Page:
Just a couple of months ago, I had the pleasure of attending the Legends of Dog Training luncheon at the National Field Trial Museum in Grand Junction, Tennessee. As I was sitting in the audience, I looked around me. I was one of the youngest people in the crowd of attendees—I’m 35. Every dog-training legend speaking that day was a man—I am not a man.
Many of these brilliant, talented men spoke of their worry over the future of the birds and the future of what is ultimately their lifestyle. I heard them. This was not the first time I had been one of the youngest and one of the few females in a room celebrating an outdoor field sport of some kind. However, I’m hoping that it will be one of the last times that it happens.
Growing up the daughter of a gundog trainer, Robert Milner, I didn’t see a lot of women training dogs. To be honest, that may have unconsciously influenced why I didn’t choose dog training as my profession. I chose psychiatry instead, which is not unlike dog training. I use a lot of behavioral interventions with people who are struggling and want to be a better version of themselves. It’s not too different from someone bringing me a Labrador and saying, “Please help. I can’t get him to hunt.”
In my profession, I’ve spent a lot of time observing people sitting in a chair across the room from me. On many occasions I have wanted to drag that person out of the office and into a field where I could put a working dog on birds in front of them. They would get out of their heads instantly. Their anxiety would disappear. Given my upbringing, I had a choice—I could keep sitting in that room, or I could offer something different.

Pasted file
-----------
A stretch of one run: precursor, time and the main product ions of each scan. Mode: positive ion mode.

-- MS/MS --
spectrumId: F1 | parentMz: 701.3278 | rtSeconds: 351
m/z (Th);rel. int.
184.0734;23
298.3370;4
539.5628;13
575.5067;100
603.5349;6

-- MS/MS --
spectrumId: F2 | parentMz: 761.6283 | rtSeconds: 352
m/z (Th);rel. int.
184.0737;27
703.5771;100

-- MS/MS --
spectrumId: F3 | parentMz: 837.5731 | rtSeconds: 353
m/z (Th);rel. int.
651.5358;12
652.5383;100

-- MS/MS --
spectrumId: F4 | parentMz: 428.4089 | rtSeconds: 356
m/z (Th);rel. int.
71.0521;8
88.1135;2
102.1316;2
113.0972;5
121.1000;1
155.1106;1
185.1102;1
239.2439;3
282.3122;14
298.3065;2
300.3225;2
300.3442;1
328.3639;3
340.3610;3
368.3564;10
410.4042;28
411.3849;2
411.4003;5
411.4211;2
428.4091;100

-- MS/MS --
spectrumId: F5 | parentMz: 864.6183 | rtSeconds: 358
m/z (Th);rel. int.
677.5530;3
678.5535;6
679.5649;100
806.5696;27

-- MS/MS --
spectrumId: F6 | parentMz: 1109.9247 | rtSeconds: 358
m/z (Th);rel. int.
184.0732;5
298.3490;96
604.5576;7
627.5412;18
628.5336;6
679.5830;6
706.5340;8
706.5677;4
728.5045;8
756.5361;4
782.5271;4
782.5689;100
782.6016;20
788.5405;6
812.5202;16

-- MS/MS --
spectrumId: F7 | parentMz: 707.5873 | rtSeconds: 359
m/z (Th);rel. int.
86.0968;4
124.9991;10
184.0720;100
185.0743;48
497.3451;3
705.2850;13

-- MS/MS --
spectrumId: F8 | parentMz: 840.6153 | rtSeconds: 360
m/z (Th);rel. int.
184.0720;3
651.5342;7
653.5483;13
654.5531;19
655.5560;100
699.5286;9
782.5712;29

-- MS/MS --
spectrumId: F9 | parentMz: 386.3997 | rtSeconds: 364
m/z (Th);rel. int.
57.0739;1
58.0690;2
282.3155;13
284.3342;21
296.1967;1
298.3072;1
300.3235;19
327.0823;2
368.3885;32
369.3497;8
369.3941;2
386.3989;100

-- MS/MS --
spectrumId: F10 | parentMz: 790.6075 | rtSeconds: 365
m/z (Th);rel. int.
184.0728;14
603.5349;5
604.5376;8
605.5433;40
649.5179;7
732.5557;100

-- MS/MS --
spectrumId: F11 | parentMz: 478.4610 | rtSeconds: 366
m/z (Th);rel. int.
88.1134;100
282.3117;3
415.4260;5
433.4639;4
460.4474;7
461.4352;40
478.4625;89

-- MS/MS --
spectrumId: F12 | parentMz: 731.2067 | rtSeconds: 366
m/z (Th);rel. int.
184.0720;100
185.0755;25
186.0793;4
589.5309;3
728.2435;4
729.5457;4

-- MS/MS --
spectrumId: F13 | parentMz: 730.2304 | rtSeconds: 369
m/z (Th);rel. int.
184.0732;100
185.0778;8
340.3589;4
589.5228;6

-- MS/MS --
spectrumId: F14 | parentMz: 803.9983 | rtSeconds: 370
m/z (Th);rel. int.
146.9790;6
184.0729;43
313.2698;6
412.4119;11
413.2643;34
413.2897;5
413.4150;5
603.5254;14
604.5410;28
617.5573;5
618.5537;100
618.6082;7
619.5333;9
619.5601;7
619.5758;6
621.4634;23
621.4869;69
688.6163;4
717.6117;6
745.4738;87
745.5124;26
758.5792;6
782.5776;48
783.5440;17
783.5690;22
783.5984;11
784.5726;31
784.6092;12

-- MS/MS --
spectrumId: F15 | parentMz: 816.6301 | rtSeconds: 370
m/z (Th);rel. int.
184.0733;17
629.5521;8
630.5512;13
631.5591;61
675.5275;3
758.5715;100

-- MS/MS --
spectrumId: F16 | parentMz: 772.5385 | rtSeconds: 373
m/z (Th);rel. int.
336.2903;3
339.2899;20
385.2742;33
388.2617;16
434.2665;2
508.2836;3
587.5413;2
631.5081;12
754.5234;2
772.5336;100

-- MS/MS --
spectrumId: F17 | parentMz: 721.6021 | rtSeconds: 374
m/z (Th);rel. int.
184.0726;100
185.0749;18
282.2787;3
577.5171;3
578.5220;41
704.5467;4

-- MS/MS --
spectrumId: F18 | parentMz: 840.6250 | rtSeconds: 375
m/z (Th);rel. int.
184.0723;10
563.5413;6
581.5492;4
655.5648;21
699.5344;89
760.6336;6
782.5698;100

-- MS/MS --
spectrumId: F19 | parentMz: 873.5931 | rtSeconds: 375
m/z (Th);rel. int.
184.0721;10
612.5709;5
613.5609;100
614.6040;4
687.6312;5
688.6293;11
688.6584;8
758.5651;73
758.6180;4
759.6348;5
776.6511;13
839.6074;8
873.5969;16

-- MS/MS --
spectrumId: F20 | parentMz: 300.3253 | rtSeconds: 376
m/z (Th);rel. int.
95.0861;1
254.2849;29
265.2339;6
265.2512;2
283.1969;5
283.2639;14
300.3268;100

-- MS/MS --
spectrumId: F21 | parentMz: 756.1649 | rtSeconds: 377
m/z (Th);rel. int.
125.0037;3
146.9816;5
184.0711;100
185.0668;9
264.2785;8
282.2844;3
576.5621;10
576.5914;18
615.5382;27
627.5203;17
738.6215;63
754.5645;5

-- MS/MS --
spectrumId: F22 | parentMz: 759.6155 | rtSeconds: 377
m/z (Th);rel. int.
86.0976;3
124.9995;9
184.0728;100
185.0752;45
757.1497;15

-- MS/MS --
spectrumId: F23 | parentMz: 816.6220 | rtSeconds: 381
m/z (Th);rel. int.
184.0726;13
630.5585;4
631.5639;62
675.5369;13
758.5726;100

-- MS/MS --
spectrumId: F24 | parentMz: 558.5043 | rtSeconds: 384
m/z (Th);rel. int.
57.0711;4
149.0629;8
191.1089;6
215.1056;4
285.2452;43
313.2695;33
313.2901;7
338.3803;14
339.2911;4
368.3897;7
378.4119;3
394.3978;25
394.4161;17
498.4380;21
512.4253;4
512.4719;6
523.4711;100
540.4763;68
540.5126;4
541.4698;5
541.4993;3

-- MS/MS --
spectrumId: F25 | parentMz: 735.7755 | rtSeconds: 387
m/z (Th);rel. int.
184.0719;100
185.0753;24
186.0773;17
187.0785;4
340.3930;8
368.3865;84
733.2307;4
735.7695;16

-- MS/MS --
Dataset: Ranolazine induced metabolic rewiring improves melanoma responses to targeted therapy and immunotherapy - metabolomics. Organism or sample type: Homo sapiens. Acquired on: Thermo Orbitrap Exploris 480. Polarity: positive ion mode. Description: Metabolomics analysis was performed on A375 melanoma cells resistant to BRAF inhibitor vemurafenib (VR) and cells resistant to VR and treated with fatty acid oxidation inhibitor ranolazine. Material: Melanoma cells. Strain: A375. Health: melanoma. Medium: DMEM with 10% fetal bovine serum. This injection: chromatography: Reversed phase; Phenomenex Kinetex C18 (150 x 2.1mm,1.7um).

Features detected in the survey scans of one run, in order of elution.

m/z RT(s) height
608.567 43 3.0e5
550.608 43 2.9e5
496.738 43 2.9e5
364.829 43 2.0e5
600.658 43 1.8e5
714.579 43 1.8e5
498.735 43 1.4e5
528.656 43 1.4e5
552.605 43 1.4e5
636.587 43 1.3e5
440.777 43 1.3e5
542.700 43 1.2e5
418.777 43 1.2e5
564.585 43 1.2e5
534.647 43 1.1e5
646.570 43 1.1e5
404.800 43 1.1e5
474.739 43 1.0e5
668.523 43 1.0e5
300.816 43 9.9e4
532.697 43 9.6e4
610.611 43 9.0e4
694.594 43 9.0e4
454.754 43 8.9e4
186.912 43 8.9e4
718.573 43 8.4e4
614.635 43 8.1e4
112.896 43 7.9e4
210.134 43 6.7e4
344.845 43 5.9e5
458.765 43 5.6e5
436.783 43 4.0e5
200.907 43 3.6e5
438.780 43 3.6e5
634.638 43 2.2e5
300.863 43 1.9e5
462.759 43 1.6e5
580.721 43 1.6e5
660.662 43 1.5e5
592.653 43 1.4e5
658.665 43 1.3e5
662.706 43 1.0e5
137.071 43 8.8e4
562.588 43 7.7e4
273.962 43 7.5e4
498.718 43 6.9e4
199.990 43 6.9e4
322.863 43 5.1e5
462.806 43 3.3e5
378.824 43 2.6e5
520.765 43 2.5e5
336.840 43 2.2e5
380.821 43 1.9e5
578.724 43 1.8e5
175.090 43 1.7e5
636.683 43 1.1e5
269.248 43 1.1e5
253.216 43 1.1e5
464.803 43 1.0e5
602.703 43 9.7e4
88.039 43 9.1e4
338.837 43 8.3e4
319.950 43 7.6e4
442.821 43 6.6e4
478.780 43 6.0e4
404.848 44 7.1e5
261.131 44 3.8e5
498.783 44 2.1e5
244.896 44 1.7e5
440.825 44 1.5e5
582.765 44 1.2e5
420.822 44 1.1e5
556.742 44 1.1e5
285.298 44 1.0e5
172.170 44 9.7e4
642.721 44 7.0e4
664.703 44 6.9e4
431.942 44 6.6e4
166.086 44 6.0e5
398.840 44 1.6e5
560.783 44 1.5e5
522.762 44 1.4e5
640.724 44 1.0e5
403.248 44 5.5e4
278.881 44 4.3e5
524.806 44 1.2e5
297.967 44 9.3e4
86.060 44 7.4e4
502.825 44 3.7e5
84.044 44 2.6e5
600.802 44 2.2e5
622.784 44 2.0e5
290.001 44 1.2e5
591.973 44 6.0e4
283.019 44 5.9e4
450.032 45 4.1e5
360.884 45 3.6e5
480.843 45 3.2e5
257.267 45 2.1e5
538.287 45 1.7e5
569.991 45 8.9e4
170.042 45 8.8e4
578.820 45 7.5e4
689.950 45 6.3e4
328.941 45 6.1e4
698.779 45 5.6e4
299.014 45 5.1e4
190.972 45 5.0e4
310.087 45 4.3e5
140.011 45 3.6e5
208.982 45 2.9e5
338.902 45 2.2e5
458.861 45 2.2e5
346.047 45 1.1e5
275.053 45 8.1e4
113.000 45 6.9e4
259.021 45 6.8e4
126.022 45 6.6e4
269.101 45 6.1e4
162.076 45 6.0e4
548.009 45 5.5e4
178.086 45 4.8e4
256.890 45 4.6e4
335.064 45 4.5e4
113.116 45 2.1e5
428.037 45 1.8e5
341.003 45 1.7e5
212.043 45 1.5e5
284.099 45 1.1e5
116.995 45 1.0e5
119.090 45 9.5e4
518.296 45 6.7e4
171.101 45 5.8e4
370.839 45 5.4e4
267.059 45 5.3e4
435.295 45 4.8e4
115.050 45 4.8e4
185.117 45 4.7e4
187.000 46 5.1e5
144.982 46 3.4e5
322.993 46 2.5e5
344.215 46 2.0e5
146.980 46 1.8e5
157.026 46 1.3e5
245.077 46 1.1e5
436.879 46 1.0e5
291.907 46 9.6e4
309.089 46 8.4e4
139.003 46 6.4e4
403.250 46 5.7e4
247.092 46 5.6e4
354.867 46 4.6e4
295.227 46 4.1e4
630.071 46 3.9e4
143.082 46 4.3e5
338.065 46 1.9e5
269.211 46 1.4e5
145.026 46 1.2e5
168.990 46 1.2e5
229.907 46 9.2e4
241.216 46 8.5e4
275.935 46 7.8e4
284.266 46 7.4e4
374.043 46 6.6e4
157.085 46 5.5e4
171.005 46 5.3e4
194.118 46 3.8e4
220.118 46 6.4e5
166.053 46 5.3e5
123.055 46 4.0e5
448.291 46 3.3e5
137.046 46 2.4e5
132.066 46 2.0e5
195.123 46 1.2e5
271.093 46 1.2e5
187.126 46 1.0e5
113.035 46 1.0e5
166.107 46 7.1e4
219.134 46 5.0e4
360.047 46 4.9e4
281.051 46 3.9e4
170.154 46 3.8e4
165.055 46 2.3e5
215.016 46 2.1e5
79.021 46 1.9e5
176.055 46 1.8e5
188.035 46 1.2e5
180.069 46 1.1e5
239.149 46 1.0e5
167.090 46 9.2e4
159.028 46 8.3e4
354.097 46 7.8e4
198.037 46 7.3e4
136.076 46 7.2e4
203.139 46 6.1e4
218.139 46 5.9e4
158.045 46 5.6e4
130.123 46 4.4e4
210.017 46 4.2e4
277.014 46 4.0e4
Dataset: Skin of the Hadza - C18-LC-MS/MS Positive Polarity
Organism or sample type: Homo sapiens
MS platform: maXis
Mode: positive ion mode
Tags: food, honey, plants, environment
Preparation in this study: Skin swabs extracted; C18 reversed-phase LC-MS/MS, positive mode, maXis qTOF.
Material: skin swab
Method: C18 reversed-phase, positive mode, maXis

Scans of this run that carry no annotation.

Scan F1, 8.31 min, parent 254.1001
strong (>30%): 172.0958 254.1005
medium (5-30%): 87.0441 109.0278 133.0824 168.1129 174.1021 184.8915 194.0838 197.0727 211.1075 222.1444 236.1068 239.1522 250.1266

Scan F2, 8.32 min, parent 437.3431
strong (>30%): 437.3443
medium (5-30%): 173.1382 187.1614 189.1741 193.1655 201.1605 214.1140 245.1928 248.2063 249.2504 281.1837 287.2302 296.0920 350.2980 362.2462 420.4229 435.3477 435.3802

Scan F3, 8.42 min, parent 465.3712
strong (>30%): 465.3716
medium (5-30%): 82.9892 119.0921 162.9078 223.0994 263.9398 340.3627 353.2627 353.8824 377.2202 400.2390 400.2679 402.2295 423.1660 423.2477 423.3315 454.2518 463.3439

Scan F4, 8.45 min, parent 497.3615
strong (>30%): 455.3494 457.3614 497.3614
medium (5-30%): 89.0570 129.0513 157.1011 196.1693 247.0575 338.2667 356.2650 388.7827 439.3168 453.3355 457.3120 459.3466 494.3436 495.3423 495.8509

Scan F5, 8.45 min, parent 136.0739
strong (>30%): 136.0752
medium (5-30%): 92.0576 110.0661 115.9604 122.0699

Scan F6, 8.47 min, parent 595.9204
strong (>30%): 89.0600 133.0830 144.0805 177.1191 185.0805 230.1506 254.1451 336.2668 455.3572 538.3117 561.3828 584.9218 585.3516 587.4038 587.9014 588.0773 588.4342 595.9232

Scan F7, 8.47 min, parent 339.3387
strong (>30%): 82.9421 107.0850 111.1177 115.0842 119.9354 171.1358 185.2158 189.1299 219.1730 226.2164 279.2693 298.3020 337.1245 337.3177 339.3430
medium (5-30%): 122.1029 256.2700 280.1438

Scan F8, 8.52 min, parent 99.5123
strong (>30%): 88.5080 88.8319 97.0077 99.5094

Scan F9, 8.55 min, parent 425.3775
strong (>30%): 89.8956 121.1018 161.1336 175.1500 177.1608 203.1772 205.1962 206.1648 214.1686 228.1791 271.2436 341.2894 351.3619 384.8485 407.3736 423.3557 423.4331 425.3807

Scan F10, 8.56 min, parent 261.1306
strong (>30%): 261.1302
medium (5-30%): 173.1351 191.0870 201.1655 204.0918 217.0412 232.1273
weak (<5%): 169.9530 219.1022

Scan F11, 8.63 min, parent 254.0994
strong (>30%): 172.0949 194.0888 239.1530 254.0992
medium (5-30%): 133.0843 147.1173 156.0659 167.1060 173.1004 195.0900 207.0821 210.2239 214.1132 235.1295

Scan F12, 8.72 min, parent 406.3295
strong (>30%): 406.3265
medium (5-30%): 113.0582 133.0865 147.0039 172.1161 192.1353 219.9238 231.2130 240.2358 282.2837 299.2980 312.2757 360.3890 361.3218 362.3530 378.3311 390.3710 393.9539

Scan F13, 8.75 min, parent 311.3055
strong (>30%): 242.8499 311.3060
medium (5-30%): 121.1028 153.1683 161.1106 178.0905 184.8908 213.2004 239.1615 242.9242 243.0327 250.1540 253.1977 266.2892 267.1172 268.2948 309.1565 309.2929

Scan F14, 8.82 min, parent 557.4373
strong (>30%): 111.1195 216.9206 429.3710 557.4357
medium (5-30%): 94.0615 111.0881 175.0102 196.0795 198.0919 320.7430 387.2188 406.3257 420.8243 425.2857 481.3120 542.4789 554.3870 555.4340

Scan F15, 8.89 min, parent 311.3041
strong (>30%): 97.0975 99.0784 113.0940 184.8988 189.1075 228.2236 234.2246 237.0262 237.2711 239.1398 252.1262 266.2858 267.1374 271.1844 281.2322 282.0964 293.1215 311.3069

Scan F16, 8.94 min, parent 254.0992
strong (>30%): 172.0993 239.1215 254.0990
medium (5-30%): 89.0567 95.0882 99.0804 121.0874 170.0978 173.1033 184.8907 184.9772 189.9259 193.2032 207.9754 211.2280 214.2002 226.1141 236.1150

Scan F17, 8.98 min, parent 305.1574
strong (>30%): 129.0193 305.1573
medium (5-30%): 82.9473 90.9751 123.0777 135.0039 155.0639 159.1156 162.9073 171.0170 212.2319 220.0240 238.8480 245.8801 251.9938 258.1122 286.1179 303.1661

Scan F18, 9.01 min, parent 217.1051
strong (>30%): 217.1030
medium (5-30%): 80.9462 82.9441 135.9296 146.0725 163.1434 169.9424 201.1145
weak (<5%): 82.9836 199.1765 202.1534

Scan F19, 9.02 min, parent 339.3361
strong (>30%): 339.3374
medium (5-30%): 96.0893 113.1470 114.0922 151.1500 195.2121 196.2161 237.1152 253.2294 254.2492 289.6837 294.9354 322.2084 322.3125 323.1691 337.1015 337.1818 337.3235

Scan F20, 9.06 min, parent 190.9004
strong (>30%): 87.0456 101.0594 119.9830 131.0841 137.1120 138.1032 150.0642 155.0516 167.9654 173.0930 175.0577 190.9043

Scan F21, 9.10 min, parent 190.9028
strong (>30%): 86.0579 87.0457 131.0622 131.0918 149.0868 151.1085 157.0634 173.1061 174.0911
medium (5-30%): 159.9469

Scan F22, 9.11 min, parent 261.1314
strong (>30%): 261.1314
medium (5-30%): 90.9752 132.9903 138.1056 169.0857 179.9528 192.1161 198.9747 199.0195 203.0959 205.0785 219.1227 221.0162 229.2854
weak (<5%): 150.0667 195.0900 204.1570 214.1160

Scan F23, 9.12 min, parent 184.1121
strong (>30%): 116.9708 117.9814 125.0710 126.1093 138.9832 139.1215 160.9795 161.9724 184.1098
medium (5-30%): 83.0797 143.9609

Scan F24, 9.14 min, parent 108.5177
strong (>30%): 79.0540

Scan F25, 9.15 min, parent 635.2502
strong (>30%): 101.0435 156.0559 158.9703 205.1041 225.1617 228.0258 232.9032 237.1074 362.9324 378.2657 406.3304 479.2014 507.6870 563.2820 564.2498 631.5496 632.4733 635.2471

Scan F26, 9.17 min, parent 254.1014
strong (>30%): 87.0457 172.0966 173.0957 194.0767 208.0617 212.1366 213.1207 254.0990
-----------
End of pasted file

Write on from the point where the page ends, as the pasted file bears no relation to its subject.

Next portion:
Having a relationship with a working hunting dog that you trained yourself is unlike anything else you can experience in life. There is a magic to it that I want more women to have the opportunity to experience. As a result, I have started an organization called Girls With Gundogs. Our motto is to “empower women through relationships with their dogs and through experiences in the outdoors.” I hope that by offering women the chance to train their own working dogs, more women will try hunting, too.
Girls With Gundogs is starting by offering two-day dog-training retreats staffed only by women. The weekends will focus on building camaraderie among the women attendees while learning about positive-reinforcement-based gundog training. Day one will include lessons on clicker training a young puppy. Day two will include the opportunity to work a fully trained gundog in the field. We will eat all of our meals together and get to know each other, all while learning about the history of women in field sports. For women who may be more experienced in hunting and working dogs, we will tailor the weekend to offer something challenging for them to learn as well. It will also benefit those newer to the sport to meet more experienced outdoorswomen.
This is just the beginning. Over time Girls With Gundogs will offer more opportunities for women to try something new in the field sports, expanding this important segment of the hunting population. With hard work, someday soon I won’t be the only woman in the room anymore.